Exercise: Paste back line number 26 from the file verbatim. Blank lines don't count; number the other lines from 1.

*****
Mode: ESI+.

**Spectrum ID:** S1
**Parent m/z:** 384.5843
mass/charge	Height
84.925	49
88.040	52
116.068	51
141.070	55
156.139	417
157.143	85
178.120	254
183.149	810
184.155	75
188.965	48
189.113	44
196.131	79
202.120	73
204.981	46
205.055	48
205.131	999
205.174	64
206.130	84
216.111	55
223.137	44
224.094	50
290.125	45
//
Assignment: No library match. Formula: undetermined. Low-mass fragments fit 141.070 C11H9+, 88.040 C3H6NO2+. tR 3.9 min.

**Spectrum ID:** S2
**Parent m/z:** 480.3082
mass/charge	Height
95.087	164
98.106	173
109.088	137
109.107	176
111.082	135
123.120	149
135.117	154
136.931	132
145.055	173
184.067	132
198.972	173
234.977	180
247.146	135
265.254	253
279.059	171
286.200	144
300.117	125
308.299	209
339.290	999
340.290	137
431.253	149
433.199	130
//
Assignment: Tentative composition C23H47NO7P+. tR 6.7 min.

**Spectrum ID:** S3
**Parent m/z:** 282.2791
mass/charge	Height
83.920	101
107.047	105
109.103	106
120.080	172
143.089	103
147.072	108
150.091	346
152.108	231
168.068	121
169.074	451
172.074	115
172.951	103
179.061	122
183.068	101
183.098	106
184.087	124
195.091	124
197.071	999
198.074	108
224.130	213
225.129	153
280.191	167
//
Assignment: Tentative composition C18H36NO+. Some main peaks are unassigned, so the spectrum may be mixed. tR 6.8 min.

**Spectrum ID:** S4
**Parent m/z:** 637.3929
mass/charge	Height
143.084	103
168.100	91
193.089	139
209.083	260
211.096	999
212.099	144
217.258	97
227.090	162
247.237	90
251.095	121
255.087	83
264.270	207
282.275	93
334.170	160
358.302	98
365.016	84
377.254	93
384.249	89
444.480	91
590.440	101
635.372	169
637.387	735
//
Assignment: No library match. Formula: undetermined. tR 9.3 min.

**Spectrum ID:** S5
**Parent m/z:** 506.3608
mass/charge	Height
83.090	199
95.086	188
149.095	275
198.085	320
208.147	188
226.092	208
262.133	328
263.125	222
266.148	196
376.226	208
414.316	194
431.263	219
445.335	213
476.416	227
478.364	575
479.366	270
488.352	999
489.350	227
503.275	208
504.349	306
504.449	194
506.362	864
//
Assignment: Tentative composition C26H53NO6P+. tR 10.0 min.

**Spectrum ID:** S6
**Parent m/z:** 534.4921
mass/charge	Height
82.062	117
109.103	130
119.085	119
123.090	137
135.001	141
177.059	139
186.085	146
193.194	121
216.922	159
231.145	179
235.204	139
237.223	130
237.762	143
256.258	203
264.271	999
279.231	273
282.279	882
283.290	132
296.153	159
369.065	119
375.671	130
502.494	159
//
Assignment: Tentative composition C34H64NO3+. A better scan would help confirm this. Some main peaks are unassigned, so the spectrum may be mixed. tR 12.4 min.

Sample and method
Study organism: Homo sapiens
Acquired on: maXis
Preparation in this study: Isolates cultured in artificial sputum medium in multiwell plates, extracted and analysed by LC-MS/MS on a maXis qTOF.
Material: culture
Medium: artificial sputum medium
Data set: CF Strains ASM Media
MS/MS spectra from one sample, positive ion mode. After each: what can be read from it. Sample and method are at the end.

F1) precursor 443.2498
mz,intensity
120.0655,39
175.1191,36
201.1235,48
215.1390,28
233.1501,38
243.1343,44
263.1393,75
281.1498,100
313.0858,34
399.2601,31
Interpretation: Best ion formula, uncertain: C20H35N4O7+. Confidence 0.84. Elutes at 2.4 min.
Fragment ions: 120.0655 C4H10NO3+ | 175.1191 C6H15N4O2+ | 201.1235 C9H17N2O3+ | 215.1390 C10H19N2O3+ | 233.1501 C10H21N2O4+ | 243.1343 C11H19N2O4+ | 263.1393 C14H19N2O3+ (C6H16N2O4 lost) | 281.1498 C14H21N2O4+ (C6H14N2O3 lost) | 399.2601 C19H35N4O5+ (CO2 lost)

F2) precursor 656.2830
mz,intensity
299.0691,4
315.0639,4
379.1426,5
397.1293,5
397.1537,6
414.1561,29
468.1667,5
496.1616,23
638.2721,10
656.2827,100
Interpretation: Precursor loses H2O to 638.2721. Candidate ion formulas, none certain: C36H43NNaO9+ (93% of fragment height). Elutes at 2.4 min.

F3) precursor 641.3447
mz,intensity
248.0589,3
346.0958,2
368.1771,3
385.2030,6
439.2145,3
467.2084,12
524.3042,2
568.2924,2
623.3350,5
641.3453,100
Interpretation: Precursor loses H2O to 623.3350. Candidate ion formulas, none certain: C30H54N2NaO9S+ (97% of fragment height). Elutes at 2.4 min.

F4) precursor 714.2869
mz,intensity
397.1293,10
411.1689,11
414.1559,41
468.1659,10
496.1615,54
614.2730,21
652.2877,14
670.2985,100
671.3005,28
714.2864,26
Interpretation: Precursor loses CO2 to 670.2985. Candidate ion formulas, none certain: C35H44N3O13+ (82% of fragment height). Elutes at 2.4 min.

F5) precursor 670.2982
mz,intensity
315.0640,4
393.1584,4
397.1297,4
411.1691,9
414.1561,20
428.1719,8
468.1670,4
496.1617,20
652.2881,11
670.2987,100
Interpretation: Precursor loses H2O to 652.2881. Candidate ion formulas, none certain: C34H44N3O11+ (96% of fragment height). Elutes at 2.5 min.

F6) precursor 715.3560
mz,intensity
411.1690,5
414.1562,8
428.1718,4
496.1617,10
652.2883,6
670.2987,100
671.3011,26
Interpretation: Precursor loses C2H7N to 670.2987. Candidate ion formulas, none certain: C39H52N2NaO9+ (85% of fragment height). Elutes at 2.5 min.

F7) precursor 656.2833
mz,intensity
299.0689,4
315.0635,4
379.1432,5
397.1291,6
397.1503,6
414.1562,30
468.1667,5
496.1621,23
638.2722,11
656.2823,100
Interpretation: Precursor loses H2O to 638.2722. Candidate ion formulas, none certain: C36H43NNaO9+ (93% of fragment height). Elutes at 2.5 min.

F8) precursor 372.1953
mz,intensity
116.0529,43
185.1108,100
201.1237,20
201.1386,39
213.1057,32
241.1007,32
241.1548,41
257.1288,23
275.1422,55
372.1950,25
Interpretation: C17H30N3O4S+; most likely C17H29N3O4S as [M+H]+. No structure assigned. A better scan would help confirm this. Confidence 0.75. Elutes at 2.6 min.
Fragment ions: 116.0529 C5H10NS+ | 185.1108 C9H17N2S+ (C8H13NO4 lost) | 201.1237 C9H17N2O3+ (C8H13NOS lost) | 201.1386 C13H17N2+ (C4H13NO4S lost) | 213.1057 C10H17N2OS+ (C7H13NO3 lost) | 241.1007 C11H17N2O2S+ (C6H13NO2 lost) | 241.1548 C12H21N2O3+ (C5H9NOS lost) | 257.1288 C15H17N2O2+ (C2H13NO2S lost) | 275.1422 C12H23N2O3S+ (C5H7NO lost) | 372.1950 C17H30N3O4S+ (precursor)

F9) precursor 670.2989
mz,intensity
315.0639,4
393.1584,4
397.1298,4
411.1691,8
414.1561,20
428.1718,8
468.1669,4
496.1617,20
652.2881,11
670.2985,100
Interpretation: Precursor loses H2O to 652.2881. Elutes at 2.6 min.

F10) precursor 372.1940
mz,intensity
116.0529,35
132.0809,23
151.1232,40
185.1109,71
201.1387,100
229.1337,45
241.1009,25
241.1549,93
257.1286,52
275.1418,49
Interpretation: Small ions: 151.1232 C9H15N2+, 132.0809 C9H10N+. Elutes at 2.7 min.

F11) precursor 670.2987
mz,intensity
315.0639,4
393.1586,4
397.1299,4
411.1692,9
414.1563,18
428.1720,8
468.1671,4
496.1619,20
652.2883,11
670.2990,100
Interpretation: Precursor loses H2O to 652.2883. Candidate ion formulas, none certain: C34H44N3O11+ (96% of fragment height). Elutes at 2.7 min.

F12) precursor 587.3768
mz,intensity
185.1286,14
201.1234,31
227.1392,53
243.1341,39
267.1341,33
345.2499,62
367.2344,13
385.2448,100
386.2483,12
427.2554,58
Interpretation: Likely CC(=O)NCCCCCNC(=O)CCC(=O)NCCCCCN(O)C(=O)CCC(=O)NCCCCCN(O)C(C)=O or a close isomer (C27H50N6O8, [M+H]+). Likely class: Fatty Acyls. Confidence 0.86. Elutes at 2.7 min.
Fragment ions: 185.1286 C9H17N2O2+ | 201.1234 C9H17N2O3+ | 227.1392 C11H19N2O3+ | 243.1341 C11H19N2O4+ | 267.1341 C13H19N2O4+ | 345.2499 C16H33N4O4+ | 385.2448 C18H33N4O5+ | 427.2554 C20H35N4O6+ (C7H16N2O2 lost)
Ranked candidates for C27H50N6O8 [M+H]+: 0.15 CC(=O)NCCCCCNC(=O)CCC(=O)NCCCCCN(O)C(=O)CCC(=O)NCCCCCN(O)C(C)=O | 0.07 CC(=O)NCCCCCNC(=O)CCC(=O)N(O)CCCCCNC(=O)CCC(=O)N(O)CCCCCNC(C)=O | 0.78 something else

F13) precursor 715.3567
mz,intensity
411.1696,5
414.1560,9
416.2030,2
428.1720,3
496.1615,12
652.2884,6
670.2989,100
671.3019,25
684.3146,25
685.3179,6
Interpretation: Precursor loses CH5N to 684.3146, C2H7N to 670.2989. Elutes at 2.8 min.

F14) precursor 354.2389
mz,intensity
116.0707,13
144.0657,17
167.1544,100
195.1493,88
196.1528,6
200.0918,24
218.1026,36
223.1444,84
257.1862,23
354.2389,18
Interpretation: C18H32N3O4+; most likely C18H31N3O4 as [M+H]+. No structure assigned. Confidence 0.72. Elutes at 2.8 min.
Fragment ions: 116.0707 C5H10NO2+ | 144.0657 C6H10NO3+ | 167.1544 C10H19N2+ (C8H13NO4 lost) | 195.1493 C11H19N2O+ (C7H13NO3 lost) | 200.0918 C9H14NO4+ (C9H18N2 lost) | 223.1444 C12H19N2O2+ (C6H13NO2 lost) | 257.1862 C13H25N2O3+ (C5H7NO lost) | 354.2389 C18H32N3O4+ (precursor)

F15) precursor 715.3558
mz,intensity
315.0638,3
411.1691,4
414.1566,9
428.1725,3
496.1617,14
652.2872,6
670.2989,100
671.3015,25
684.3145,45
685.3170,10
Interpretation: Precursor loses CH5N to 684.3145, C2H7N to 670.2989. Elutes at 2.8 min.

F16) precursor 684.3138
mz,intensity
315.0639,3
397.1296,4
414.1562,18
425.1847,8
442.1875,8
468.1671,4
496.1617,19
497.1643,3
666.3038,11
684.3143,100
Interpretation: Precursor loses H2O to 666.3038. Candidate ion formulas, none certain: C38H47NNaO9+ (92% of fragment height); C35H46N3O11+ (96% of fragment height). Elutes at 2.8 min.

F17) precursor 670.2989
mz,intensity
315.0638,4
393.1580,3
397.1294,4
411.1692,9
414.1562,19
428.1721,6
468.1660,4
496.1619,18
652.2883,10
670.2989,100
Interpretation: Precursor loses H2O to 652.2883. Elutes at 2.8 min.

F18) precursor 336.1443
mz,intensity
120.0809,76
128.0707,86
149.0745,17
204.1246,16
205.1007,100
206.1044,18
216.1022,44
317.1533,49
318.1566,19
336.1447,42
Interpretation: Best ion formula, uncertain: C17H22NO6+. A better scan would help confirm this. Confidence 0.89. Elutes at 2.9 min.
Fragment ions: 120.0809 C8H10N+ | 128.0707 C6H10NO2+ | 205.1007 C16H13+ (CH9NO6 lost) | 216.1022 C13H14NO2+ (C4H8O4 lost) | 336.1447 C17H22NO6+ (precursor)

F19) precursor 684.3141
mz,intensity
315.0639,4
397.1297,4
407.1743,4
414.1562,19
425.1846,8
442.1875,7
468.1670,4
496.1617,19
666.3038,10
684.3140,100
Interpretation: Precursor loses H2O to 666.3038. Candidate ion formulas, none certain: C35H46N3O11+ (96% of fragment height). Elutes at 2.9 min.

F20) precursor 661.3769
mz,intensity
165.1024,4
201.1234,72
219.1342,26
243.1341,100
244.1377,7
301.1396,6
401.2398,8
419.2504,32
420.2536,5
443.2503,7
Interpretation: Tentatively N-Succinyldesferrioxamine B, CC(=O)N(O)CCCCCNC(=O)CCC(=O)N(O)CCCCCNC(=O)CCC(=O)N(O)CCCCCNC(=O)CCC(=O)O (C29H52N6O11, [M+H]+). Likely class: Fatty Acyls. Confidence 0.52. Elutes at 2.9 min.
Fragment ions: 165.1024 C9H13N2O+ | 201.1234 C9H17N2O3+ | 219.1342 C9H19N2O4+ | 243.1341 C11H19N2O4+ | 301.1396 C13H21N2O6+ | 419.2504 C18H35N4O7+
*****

290.125	45